Fears are growing that David Cameron's plans to use the G8 to battle tax evasion could end in disappointment, as it emerges that his most ambitious objectives are being opposed by other world leaders.
The Prime Minister wanted a new deal clamping down on those who illegally avoid tax to be the centrepiece of this year's summit, held in Lough Erne, Northern Ireland.
But while Downing Street insiders were hopeful of progress in today's crucial talks, they have encountered more opposition than expected.
The ongoing conflict in Syria is also threatening to overshadow the summit's scheduled discussions on trade, tax and transparency.
The UK came to the G8 summit with a double-barrelled plan. First, to establish and potentially publish new ledgers of so-called beneficial ownership, documenting those who profit from tax haven schemes.
Second, to create automatic information-sharing systems to ensure different countries can compare notes on how much tax certain individuals are paying.
While the UK expected to achieve further progress on this front at the G8, campaigners say the proposals risked being watered down, with the beneficial ownership registers kept private and with information-sharing not extended to developing countries.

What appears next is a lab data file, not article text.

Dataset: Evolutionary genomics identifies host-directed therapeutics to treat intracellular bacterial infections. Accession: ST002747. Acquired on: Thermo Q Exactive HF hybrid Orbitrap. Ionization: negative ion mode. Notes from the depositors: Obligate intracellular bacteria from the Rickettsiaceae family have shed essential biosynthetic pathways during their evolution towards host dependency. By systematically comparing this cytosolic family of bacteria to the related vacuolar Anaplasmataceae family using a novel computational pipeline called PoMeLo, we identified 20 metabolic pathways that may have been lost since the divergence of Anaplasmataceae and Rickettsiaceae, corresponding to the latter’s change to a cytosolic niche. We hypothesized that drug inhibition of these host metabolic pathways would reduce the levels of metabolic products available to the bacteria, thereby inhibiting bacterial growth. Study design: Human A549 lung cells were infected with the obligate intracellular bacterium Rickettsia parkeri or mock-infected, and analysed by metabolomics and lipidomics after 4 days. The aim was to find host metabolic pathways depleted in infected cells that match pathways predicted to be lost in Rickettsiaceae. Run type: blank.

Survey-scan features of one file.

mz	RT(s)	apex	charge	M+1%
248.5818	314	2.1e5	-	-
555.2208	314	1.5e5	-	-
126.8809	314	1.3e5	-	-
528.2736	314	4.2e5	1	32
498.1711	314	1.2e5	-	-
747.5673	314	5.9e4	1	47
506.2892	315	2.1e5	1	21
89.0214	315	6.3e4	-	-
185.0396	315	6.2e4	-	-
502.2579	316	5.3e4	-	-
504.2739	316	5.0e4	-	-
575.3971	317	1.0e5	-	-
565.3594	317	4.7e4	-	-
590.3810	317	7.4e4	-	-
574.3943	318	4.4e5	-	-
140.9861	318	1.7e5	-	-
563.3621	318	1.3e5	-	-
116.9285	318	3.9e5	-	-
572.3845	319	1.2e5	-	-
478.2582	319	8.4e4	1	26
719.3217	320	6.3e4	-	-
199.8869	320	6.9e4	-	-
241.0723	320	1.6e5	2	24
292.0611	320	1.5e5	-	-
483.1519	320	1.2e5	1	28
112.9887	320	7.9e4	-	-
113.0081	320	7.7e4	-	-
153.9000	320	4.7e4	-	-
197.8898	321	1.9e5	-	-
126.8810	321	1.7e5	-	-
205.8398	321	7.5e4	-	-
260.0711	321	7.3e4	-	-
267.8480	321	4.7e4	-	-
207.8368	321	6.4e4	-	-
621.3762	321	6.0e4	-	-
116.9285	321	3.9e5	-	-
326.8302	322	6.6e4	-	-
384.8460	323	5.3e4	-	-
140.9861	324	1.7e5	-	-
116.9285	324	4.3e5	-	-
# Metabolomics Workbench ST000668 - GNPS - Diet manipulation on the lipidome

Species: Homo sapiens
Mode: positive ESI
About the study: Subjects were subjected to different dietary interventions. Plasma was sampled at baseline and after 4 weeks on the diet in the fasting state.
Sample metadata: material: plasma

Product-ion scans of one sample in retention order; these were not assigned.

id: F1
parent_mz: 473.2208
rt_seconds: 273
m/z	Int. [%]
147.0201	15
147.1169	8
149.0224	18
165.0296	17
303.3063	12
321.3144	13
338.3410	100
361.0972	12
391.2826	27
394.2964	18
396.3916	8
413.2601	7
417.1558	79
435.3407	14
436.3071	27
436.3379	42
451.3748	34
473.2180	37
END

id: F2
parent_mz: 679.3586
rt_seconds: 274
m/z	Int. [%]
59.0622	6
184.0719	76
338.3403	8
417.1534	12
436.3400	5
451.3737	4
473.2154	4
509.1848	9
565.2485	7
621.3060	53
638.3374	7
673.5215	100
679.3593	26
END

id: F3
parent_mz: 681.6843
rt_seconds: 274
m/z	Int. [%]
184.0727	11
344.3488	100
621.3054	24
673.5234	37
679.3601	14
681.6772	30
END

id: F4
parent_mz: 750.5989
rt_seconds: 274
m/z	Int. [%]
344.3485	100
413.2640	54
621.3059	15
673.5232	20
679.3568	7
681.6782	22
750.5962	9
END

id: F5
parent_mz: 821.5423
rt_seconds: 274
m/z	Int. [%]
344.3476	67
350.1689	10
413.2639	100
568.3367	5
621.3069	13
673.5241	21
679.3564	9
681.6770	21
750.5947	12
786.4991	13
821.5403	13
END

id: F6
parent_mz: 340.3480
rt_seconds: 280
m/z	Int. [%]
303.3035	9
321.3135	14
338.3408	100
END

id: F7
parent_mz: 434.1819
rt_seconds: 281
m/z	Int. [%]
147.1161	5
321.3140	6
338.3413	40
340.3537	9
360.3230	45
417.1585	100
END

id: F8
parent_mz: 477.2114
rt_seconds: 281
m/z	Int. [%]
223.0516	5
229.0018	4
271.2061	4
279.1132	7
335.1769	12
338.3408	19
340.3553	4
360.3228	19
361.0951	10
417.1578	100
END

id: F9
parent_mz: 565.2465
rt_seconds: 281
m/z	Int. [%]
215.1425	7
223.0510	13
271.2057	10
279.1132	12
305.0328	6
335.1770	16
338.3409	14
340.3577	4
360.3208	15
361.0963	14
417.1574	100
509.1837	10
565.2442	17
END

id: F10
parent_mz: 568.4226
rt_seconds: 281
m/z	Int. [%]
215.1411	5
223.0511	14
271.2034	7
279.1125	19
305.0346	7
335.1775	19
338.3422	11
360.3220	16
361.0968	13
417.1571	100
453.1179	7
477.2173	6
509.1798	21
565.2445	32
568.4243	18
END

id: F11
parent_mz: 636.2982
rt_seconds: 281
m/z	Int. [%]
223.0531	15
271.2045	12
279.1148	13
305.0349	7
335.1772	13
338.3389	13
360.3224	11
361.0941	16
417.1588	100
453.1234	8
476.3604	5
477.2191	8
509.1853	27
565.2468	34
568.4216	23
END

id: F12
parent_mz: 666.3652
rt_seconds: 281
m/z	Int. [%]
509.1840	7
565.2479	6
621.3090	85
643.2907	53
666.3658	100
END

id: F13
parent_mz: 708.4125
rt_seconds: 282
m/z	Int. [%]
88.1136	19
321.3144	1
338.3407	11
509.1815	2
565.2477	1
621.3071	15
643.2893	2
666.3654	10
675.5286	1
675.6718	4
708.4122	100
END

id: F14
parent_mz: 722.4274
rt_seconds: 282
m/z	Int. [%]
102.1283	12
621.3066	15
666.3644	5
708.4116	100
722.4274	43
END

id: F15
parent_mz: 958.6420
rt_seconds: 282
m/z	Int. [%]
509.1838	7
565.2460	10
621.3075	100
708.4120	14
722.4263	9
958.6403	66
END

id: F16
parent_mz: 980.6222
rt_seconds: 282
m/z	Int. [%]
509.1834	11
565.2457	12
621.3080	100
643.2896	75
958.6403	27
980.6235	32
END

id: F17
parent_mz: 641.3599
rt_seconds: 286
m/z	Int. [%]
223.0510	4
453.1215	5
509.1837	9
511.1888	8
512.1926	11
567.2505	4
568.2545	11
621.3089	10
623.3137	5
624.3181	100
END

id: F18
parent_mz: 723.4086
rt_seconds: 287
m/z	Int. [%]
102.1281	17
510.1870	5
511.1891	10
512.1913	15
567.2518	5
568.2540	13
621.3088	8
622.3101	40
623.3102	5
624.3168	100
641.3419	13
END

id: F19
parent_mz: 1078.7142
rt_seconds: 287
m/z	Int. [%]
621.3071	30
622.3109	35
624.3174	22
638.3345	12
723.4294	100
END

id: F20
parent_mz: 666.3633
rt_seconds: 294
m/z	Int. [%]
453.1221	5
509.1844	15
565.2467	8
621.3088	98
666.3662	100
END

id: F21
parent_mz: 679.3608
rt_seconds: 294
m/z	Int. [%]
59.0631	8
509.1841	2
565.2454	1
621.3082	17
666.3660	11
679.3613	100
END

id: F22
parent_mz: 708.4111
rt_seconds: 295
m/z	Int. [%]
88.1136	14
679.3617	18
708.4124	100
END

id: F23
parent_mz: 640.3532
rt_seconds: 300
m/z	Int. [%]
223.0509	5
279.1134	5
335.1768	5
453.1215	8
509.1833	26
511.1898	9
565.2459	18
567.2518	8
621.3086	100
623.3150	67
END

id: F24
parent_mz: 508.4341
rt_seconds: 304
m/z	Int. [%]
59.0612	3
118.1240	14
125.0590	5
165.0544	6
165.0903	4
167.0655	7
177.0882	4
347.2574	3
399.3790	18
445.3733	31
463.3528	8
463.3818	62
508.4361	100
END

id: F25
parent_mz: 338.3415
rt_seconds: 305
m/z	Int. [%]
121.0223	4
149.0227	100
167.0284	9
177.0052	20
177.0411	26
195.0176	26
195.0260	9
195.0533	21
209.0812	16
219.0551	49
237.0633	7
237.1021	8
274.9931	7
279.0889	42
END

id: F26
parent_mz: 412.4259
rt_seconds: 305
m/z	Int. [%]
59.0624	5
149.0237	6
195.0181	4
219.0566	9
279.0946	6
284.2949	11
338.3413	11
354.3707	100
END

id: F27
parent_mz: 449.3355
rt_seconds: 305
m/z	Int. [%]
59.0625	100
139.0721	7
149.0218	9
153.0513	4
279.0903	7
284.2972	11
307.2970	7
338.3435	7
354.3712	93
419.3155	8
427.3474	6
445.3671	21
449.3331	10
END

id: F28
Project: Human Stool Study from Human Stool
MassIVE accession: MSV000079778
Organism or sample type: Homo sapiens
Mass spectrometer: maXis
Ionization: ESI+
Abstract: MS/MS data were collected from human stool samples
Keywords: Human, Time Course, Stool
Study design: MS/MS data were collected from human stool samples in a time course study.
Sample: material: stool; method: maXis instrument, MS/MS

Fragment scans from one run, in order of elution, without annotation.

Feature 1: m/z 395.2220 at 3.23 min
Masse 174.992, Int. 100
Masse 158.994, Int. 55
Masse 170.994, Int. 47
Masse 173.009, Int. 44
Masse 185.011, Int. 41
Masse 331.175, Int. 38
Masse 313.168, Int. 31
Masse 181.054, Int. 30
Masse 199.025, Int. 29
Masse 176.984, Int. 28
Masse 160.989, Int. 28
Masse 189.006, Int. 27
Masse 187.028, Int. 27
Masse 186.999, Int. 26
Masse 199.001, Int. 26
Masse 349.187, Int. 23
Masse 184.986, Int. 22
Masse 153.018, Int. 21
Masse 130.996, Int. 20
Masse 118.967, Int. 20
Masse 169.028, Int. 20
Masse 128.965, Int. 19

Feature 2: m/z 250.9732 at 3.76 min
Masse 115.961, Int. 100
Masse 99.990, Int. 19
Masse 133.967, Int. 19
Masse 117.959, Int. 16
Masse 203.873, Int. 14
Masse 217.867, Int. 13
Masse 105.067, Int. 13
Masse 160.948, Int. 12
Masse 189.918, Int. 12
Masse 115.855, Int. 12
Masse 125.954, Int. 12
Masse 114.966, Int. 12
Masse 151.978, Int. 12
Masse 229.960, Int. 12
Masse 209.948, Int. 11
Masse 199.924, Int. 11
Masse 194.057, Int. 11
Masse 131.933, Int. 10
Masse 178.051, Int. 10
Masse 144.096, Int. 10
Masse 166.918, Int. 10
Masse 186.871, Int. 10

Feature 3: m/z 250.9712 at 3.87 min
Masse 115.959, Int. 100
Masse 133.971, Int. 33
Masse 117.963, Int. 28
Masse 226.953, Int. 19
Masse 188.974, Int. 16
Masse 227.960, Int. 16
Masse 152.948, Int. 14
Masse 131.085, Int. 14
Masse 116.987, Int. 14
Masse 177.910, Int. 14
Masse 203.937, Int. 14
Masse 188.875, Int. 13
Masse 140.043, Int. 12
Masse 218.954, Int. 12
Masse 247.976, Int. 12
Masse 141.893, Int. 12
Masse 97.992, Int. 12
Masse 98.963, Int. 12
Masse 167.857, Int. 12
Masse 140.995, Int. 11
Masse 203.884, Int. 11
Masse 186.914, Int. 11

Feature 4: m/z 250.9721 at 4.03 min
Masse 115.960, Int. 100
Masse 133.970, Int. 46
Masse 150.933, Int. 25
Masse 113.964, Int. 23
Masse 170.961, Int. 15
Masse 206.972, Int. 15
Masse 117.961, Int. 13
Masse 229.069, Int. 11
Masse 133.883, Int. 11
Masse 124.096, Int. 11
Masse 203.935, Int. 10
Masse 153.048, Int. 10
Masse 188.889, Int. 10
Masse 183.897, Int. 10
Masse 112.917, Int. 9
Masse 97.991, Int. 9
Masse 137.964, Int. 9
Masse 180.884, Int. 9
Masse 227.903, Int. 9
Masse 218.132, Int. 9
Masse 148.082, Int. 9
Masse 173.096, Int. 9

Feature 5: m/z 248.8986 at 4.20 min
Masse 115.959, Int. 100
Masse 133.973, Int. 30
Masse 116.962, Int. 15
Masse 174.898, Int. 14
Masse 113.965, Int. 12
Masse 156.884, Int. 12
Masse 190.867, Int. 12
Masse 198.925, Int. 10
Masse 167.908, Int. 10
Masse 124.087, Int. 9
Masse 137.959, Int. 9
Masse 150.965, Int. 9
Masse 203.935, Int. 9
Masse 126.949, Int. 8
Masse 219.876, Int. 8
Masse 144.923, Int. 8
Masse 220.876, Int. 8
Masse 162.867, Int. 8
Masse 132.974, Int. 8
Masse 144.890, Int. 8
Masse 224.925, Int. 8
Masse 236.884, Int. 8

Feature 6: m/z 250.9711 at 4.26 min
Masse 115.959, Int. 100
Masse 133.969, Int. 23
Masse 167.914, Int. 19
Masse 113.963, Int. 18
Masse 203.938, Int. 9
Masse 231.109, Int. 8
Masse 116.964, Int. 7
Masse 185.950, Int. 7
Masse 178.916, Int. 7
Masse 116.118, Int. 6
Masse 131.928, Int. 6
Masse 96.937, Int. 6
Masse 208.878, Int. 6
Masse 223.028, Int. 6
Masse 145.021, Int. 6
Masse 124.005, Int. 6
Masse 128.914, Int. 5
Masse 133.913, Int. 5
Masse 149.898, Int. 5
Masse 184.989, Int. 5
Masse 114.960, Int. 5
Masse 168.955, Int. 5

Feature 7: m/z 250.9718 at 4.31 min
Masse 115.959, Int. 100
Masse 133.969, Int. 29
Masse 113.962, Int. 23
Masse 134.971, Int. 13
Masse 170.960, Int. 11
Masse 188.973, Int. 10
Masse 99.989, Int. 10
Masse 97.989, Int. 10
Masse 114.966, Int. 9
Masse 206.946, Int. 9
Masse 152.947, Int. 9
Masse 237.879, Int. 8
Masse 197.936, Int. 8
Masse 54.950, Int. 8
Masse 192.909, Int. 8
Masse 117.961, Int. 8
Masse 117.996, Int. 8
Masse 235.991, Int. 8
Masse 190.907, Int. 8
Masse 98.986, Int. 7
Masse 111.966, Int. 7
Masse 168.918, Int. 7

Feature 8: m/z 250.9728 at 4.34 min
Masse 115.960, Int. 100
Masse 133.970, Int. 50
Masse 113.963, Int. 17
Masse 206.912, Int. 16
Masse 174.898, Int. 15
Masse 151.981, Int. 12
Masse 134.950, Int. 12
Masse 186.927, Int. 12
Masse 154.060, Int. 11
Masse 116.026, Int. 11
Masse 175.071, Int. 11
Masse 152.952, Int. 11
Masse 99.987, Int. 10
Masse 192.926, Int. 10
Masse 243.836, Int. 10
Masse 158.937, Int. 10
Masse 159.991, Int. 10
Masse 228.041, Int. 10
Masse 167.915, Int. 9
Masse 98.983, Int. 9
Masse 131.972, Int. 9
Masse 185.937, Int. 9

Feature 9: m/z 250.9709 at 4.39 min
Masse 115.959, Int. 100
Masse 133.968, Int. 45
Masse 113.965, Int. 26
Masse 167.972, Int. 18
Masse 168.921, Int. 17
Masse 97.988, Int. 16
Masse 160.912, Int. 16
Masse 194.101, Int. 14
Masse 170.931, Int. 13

The Prime Minister has had international tax evasion and avoidance at the top of his G8 agenda since he unveiled his programme at the World Economic Forum in Davos.
While the Lough Erne summit is focusing specifically on illegal evasion, the G20 summit in St Petersburg will examine avoidance - where people pay less tax than they ought to, while remaining within the law.
Chancellor George Osborne made an appearance at the summit this morning to explain the technical aspects of Britain's proposals, after which there was a full debate.
Although most other G8 members have expressed support for his plans, Russia, the US and Canada are thought to be comparatively lukewarm.
French president Francois Hollande has also undermined Mr Cameron by wondering aloud why the focus isn't on climate change.
The first day of the summit culminated in the official launch of the EU-US trade deal - the biggest bilateral set of trade negotiations in history.
The negotiations, which will take place over the course of the following years, are expected to yield hundreds of millions of dollars worth of extra economic growth to the countries involved.
Mr Cameron said they could create a £10bn-a-year windfall for the UK.